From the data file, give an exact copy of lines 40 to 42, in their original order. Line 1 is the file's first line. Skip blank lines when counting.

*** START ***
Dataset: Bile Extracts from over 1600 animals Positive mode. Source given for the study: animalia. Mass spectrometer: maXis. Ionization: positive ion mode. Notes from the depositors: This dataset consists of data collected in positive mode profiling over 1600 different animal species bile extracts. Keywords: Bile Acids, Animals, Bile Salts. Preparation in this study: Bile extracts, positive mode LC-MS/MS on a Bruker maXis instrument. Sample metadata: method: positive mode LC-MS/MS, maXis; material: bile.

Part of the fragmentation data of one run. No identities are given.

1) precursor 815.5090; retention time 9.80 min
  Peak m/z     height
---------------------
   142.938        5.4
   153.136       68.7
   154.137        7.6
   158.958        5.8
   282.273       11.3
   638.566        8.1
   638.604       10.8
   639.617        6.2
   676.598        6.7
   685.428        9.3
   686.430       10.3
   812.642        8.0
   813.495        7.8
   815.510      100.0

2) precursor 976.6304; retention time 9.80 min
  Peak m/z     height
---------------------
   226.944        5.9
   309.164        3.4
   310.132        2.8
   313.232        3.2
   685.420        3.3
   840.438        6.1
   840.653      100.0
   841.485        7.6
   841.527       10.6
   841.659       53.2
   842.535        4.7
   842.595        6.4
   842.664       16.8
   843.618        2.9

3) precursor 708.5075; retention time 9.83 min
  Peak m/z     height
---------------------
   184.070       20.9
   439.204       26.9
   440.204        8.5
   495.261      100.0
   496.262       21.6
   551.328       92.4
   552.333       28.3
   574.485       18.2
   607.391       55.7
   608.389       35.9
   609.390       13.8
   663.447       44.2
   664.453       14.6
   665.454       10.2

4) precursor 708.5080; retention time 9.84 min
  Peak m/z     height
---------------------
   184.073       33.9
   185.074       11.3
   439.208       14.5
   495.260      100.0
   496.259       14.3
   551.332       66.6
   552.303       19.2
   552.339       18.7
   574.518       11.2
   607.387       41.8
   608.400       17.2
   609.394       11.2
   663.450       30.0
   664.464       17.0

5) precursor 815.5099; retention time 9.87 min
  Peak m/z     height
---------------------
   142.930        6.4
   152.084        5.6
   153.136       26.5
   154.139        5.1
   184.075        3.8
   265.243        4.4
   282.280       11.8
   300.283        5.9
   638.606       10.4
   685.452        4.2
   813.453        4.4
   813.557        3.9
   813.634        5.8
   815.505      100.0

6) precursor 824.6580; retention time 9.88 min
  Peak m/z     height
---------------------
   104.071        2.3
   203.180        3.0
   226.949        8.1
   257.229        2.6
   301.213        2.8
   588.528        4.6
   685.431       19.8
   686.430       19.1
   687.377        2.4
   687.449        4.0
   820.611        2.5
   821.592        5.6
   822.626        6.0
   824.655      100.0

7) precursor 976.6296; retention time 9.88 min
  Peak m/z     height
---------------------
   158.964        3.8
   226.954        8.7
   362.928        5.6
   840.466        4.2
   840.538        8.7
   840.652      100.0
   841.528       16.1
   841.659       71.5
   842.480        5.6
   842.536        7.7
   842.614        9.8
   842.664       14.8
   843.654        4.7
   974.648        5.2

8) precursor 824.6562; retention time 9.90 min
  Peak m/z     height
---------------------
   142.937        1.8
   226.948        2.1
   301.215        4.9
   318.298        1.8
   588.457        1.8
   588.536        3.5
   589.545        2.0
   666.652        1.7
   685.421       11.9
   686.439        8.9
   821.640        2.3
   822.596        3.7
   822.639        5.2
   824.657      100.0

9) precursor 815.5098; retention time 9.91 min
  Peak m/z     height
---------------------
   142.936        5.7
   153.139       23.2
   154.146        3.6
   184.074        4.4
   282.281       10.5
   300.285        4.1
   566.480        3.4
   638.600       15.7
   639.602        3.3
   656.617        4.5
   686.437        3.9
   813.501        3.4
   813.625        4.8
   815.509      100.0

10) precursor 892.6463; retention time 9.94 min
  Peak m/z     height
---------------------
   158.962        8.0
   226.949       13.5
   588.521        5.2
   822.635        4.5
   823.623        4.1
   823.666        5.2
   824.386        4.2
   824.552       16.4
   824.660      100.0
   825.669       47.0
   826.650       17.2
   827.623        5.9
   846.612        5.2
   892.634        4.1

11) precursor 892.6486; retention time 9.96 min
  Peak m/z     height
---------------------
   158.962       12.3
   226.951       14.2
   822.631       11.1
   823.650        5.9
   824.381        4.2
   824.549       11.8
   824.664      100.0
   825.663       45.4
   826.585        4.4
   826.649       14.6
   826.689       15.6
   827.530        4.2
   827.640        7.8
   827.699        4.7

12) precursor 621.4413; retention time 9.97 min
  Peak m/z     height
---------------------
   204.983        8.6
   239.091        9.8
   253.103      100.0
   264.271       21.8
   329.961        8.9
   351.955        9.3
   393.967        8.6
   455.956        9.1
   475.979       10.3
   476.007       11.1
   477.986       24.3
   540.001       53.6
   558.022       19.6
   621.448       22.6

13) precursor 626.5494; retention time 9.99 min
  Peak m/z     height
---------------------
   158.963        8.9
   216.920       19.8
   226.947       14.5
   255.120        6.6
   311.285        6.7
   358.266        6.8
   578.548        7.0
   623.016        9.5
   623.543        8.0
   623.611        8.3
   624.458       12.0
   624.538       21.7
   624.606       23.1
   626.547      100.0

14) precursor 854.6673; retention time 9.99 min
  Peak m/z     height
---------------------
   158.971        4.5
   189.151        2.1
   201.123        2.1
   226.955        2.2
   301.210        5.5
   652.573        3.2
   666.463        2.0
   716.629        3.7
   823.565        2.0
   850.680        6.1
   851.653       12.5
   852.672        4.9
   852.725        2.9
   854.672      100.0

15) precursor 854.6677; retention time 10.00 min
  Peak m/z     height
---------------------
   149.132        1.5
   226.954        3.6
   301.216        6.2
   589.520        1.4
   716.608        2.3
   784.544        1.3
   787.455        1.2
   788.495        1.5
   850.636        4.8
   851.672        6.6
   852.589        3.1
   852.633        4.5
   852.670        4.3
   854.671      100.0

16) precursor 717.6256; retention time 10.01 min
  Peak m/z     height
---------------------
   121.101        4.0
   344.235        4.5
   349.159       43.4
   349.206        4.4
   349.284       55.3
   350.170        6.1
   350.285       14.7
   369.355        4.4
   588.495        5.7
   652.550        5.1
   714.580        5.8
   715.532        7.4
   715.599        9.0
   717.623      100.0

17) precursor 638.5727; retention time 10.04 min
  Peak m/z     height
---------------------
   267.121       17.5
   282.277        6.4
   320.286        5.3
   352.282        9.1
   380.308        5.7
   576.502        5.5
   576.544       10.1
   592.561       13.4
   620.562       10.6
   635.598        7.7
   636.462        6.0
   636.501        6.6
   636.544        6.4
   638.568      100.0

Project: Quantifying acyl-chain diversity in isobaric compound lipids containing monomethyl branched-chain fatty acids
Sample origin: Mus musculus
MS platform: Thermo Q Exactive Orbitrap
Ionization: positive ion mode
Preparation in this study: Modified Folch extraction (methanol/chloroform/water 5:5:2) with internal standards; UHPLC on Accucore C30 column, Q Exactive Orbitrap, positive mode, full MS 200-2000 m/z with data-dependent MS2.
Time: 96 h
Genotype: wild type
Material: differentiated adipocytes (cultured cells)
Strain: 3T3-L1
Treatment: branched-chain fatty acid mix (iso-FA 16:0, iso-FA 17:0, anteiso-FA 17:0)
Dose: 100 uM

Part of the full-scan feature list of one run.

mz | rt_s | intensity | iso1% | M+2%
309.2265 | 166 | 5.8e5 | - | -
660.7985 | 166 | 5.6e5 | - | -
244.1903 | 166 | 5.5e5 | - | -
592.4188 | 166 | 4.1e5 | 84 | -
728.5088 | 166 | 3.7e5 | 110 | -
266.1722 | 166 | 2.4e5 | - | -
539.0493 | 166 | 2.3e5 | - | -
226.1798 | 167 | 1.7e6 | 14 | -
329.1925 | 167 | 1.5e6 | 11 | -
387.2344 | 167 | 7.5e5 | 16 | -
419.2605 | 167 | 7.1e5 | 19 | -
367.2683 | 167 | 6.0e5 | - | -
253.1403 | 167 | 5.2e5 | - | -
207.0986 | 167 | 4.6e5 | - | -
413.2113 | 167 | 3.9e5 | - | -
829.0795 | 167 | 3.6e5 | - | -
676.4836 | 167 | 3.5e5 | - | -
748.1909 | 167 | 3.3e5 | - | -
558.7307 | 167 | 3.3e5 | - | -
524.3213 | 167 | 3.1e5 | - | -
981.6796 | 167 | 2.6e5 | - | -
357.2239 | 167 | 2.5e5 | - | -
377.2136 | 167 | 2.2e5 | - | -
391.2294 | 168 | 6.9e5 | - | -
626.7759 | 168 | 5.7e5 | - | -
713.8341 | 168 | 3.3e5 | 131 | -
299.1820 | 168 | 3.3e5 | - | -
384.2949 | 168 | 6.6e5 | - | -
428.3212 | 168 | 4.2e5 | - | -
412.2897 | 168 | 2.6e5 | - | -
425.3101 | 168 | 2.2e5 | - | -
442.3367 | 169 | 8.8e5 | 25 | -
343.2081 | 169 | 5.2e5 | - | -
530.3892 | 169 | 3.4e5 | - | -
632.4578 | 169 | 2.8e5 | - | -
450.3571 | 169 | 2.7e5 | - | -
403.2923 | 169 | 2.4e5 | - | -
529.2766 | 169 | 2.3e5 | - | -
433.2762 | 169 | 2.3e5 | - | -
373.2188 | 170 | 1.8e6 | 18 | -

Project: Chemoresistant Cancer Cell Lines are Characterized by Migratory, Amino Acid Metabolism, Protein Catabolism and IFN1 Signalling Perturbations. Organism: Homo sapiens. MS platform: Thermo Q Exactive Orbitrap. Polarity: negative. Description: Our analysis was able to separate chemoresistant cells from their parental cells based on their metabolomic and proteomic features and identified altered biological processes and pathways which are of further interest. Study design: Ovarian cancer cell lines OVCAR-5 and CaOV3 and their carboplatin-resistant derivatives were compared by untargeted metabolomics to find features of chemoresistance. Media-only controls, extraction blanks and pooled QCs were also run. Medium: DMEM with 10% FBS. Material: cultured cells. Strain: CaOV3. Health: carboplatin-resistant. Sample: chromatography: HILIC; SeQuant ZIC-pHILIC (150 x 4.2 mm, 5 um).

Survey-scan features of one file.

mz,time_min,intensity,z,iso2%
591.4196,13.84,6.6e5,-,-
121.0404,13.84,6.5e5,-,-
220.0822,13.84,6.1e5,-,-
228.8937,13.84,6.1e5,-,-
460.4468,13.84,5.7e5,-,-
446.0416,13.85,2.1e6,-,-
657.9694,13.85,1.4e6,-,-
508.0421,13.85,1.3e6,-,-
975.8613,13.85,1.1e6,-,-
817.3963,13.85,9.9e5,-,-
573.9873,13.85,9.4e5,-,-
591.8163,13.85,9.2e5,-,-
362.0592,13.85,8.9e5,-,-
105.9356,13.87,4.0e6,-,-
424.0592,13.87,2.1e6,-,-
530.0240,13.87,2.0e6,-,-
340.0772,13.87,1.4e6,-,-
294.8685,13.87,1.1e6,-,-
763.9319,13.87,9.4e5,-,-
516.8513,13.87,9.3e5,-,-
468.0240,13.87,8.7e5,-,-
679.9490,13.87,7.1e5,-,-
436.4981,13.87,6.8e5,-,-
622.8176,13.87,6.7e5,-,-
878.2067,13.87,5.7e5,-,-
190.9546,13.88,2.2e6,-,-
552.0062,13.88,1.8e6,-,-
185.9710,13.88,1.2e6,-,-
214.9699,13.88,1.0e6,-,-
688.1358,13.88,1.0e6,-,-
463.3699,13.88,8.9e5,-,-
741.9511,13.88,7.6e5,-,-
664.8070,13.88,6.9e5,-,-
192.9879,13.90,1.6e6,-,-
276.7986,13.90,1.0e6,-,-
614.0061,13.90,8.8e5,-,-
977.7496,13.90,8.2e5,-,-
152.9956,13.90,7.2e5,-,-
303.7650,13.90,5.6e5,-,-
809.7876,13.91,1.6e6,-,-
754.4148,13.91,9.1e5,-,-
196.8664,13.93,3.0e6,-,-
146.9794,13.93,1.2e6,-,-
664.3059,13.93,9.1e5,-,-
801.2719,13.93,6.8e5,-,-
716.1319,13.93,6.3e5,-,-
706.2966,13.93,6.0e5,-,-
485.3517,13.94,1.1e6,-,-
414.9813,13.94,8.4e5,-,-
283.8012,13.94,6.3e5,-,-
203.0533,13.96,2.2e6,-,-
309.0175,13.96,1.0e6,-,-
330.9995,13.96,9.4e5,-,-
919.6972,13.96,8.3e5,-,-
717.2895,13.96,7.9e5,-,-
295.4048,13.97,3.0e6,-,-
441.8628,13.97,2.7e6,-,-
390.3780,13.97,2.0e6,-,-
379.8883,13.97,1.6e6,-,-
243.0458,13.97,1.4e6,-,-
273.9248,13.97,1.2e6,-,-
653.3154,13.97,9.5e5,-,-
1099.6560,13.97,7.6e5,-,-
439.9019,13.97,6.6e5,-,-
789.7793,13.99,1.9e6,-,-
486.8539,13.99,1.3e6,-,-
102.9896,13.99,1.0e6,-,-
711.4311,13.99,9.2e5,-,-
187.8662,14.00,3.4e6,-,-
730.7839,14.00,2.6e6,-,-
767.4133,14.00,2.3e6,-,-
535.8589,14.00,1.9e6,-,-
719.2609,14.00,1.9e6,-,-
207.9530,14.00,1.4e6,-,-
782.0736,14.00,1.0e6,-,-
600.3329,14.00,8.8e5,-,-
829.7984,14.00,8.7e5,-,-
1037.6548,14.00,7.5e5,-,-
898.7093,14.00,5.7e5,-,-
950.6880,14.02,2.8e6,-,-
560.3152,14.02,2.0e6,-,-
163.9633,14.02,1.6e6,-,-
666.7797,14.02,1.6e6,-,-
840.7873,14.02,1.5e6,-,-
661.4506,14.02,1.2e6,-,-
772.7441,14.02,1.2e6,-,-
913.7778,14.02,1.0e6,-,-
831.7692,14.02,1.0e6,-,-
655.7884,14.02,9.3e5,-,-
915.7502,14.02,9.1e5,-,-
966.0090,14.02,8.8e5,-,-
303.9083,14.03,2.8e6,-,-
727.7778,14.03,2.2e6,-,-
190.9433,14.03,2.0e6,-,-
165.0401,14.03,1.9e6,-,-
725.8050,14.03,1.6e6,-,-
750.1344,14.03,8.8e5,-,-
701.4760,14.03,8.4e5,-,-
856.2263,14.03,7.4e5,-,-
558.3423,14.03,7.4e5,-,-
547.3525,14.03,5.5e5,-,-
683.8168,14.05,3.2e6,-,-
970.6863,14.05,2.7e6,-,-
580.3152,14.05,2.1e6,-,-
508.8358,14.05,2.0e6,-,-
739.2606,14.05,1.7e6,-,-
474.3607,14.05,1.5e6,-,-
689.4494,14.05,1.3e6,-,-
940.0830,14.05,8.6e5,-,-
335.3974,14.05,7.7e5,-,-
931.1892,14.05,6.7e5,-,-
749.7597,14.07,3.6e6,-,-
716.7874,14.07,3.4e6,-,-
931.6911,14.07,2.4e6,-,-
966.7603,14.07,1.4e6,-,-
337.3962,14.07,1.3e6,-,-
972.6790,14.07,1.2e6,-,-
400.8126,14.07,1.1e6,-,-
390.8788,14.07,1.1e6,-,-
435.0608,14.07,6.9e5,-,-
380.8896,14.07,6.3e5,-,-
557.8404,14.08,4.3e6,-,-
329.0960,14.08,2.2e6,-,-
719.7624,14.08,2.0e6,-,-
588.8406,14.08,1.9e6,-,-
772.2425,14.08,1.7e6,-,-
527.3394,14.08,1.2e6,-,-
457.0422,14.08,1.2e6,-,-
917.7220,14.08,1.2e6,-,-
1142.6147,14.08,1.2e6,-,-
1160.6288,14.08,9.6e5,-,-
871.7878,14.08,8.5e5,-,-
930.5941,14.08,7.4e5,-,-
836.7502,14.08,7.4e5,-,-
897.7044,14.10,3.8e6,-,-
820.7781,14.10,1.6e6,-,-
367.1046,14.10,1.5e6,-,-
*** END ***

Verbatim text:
   184.070       20.9
   439.204       26.9
   440.204        8.5